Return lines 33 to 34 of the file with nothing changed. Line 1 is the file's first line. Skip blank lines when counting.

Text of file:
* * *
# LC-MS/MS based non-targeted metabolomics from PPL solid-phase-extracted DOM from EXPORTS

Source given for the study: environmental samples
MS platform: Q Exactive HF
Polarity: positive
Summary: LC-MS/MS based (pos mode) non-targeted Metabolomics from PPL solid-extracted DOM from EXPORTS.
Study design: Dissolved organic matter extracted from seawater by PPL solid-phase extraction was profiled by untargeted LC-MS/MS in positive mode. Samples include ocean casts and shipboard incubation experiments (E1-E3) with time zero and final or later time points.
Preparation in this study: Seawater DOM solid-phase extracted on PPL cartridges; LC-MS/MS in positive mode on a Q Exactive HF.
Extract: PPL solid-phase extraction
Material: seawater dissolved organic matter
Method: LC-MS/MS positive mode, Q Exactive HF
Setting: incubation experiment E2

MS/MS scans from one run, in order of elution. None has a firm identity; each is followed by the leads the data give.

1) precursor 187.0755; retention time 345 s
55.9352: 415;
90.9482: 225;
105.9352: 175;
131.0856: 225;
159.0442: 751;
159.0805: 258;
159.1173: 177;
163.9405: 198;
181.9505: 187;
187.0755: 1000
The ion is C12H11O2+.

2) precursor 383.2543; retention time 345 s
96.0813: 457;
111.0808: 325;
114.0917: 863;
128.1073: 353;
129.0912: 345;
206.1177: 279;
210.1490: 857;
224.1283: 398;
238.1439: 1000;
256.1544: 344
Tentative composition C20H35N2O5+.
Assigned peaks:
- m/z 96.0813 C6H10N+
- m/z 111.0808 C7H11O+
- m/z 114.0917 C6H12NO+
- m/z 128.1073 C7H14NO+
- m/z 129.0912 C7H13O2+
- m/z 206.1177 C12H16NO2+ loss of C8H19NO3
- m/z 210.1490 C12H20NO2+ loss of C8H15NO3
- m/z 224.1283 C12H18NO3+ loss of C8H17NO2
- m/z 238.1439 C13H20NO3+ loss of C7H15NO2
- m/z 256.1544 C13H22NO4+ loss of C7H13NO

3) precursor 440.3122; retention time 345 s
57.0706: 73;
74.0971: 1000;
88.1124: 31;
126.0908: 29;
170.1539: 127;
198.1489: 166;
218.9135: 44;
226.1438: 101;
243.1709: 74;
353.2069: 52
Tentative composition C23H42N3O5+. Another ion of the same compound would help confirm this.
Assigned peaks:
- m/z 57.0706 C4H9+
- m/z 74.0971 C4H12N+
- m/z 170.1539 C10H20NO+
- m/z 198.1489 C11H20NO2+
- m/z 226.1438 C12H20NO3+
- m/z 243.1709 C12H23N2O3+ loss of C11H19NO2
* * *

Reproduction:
224.1283: 398;
238.1439: 1000;